SALEM, Ohio – Five livestock dealers who failed to disclose the health condition of diseased hogs to buyers may lose their dealers’ licenses.
The hogs had been exposed to Mycobacterium avium, more commonly known as avian tuberculosis. The dealers weren’t required to report that information to the government, but they did have an obligation to tell buyers when they sold the hogs in March.
Could be revoked. The dealers failed to meet that obligation, according to Ohio Department of Agriculture spokesperson Melanie Wilt, and now it could result in the state revoking their livestock dealers’ licenses.
Avian tuberculosis is not a significant threat to public health, but the disease can be bad news for a farm, according to the Ohio Department of Agriculture. Hogs acquire avian tuberculosis from the environment, such as a contaminated barn. Although the disease doesn’t pass from hog to hog, it can affect the quality of meat.
The hogs were sold to buyers in Kentucky, Indiana, Ohio, Pennsylvania and West Virginia.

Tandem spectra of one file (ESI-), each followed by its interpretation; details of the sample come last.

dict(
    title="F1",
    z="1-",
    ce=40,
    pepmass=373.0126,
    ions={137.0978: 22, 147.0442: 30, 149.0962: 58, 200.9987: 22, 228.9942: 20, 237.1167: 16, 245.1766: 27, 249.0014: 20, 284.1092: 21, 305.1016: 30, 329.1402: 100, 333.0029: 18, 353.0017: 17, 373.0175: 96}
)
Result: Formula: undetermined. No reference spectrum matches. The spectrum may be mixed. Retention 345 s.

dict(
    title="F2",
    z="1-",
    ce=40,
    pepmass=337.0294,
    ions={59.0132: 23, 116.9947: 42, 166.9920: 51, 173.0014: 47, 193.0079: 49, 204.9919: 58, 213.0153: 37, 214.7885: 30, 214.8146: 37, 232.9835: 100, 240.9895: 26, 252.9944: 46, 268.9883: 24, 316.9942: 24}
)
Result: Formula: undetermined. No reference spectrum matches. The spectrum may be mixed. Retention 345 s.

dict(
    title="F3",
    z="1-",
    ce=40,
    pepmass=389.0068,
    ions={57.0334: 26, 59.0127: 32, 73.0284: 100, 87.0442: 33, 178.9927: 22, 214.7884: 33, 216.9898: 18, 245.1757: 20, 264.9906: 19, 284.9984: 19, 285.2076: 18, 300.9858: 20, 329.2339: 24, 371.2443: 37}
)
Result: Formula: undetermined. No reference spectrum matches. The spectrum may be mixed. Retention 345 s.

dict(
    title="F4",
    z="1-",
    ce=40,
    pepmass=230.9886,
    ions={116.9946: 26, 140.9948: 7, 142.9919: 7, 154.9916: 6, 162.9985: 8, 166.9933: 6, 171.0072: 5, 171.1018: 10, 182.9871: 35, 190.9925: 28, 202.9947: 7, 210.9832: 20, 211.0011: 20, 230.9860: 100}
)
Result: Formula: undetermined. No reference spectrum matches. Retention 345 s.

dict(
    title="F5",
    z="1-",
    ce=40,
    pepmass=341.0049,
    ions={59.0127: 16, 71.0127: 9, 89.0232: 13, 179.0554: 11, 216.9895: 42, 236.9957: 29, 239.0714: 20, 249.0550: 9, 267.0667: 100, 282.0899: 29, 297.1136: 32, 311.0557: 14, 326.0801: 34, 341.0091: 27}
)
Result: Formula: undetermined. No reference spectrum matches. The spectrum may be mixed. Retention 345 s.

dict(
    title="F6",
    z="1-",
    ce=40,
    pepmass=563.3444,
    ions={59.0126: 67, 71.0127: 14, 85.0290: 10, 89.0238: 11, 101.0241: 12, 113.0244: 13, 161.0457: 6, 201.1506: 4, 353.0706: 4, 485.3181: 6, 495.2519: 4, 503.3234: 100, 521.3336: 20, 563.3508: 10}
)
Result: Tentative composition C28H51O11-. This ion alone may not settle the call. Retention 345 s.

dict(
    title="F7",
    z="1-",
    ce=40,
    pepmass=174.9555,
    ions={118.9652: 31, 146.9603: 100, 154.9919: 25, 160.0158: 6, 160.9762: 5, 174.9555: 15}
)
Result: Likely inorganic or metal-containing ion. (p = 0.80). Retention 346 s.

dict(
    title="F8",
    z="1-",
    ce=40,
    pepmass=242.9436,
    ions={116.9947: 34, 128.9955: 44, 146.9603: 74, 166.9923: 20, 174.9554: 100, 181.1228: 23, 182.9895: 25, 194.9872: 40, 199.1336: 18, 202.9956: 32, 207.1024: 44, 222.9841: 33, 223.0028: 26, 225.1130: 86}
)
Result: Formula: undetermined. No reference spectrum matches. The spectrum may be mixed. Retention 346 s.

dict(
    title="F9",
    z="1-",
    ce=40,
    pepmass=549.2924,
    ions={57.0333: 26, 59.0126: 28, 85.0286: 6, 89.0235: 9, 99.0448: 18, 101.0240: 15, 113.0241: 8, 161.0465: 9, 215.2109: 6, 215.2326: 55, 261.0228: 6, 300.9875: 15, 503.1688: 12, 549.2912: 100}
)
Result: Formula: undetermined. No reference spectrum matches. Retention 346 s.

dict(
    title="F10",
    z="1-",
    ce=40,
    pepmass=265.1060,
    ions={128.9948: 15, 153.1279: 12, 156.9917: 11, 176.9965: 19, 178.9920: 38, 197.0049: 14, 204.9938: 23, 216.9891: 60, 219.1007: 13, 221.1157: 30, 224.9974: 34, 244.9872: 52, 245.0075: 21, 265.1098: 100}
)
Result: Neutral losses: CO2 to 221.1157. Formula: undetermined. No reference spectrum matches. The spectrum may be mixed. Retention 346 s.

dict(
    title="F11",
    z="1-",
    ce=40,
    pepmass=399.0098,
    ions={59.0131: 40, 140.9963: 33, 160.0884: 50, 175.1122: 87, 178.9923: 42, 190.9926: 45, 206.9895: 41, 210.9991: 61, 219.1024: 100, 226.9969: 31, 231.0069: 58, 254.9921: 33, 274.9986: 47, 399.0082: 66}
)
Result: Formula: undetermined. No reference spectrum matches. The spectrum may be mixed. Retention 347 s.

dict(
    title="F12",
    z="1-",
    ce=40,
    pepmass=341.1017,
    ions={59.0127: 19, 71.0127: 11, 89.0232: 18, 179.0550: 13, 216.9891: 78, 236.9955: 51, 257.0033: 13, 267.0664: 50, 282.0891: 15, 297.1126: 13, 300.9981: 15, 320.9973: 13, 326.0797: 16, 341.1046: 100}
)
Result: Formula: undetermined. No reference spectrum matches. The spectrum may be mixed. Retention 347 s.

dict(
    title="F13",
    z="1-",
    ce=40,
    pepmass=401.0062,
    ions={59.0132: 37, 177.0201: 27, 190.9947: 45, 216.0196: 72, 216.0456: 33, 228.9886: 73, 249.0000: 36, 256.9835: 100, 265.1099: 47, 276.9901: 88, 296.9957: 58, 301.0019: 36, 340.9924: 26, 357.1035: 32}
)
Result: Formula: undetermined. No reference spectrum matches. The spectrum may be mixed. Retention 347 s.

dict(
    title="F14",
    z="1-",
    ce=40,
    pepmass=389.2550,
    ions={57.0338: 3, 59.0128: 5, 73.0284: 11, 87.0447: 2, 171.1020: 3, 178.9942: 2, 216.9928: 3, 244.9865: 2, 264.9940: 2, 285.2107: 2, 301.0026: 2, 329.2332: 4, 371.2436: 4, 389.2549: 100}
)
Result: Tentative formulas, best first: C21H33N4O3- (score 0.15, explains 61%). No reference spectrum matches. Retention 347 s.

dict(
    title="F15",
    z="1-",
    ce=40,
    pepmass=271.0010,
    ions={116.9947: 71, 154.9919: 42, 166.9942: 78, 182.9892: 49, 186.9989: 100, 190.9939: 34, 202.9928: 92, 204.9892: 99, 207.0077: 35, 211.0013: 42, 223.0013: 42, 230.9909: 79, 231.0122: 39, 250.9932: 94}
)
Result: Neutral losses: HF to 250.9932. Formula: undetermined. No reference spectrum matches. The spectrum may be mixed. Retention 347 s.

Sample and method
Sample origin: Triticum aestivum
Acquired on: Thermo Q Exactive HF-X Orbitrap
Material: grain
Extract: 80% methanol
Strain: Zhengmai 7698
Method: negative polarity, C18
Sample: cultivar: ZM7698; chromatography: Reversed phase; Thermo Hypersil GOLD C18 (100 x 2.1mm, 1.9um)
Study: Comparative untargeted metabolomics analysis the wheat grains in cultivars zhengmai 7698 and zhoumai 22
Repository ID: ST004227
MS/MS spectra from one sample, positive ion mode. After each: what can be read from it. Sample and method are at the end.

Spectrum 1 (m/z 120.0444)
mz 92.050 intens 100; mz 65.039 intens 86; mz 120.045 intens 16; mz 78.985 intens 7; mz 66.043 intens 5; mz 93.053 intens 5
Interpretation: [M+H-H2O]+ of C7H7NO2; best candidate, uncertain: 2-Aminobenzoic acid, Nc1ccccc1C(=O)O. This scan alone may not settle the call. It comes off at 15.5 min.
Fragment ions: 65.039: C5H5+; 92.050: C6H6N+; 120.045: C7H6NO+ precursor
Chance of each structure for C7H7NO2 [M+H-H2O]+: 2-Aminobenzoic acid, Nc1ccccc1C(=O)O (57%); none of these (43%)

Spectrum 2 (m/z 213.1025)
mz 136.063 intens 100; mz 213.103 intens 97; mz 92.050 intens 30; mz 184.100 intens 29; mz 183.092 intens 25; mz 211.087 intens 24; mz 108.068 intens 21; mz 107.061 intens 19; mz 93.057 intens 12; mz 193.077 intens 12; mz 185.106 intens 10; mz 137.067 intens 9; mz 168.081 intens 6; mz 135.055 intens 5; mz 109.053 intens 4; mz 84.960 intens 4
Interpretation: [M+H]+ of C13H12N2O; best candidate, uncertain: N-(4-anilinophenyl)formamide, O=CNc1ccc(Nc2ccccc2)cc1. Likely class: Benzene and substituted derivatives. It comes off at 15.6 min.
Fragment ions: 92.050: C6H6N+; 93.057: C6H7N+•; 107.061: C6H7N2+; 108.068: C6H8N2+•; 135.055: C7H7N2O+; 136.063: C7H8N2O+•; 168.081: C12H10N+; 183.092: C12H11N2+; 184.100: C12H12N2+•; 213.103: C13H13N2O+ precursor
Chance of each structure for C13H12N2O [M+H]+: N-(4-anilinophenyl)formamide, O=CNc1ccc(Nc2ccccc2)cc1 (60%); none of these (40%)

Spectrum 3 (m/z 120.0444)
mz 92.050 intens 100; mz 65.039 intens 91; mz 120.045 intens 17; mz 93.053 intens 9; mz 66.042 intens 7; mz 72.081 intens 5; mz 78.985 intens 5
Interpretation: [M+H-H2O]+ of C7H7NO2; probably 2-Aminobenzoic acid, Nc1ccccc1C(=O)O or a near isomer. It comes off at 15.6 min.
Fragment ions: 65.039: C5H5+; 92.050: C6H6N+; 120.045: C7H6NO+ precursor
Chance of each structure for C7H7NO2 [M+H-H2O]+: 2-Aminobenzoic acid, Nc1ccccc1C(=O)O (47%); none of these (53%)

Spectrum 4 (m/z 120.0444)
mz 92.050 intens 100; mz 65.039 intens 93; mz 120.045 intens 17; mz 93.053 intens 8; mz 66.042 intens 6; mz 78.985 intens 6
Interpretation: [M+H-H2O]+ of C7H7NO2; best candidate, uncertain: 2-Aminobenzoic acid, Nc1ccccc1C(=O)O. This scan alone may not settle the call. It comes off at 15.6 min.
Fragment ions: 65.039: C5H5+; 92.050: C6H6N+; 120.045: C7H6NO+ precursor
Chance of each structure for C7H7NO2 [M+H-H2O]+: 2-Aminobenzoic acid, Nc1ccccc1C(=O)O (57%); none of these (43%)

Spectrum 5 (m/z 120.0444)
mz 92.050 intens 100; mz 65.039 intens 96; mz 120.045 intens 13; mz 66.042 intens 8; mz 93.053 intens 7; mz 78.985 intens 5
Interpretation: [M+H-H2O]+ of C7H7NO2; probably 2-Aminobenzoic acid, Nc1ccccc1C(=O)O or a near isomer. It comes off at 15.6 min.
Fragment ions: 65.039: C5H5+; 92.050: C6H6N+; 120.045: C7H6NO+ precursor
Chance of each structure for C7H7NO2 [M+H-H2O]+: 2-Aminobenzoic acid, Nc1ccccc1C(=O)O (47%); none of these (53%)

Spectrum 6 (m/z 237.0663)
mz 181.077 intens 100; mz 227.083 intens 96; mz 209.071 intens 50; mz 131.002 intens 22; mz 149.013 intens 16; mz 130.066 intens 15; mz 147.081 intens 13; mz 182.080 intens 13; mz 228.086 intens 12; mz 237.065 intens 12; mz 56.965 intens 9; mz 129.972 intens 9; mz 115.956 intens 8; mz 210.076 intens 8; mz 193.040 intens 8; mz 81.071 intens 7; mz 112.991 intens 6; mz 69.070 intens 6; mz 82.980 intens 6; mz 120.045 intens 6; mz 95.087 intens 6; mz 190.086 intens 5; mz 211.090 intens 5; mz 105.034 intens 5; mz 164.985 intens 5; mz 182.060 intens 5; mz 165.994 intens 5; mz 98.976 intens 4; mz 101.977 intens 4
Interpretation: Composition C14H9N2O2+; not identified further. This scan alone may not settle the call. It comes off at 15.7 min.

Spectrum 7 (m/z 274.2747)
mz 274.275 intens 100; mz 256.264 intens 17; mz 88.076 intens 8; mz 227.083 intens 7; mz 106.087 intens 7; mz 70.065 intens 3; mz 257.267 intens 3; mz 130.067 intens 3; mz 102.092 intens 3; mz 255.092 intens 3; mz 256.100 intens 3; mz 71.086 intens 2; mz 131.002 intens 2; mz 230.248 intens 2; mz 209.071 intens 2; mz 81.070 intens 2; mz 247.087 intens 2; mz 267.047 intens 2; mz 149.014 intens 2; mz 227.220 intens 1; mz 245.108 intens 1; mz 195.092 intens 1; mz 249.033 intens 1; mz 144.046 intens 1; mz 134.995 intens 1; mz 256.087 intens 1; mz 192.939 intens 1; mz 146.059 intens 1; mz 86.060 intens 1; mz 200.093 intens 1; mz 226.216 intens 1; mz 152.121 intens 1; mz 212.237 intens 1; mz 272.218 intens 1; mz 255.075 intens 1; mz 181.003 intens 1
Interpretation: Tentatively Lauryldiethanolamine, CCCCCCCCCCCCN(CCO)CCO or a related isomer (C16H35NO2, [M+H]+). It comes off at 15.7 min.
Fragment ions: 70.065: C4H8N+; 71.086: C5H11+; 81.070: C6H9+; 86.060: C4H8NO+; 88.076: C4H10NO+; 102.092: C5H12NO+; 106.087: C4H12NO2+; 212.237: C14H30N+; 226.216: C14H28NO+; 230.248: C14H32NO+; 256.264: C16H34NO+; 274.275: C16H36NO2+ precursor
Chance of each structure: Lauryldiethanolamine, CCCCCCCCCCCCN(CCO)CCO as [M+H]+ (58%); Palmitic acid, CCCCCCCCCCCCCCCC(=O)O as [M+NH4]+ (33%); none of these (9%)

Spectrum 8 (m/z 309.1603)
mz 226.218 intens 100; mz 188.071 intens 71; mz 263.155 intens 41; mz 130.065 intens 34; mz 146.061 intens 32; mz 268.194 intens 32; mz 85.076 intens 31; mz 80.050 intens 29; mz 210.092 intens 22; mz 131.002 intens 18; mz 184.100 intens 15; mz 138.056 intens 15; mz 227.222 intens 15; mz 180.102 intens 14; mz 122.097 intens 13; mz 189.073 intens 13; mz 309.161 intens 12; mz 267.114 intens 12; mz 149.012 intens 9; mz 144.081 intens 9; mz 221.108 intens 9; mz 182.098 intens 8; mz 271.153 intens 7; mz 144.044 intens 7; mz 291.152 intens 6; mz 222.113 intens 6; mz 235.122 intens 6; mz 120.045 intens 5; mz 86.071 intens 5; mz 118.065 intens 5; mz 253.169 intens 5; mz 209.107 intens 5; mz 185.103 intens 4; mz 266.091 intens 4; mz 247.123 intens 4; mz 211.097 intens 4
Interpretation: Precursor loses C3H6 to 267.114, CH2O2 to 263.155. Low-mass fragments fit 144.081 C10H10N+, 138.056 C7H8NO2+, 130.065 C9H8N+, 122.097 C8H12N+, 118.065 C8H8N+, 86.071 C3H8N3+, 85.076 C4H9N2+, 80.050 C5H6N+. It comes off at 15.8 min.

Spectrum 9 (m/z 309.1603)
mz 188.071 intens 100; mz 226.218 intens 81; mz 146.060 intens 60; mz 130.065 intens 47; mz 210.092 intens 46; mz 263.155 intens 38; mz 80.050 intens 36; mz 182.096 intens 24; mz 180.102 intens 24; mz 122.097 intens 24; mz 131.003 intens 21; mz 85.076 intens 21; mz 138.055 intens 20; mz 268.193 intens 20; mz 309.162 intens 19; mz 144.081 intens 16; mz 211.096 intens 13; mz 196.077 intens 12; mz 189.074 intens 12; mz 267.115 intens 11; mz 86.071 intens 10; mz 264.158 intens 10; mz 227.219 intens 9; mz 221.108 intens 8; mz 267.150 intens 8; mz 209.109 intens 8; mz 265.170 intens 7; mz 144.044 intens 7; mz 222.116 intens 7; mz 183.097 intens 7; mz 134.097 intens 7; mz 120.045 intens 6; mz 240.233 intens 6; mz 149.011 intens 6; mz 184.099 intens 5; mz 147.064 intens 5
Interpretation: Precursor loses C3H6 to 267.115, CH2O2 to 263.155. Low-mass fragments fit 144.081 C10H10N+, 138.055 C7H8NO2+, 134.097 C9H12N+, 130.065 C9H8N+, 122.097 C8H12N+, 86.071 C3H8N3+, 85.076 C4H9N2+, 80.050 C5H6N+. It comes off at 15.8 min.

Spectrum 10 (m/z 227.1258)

Dealers involved in the matter include: Leroy H. Baker Jr. of Sugarcreek, Ohio; Brian Egbert of Botkins, Ohio; David Emmons of Ripley, Ohio; Keith Lambright of Shipshewana, Ind.; and Timothy R. Reedy of Red House, W.Va.
All five have requested hearings to contest the proposal to revoke their licenses.
Hearings. The hearings will help determine who knew about the condition of the hogs and at what point, if any, the dealers had this information, according to Wilt.
She confirmed there is some connection between the five dealers, but did not give specifics.
Each dealer will have his own hearing and the hearings are scheduled for the end of October. Hearing officers will make recommendations to Ohio Department of Agriculture Director Fred Dailey and once he hands down the final decision, the dealers can appeal to the common pleas court if they aren’t happy with the outcome.
If the dealers’ licenses are revoked, they will not be permitted to deal livestock in Ohio.
If the department revokes any licenses, dealers may apply for another one at a later date, but there’s no guarantee they will get their license back, Wilt said.
Investigation. The department began investigating the situation after officials condemned hogs at several West Virginia processing plants. Ohio officials traced the 1,460 hogs involved in the matter and condemned any that showed signs of avian tuberculosis. Meat from these animals did not enter the human food chain.
Estimates from the Ohio Department of Agriculture indicate 40 percent of the hogs were positive for the disease.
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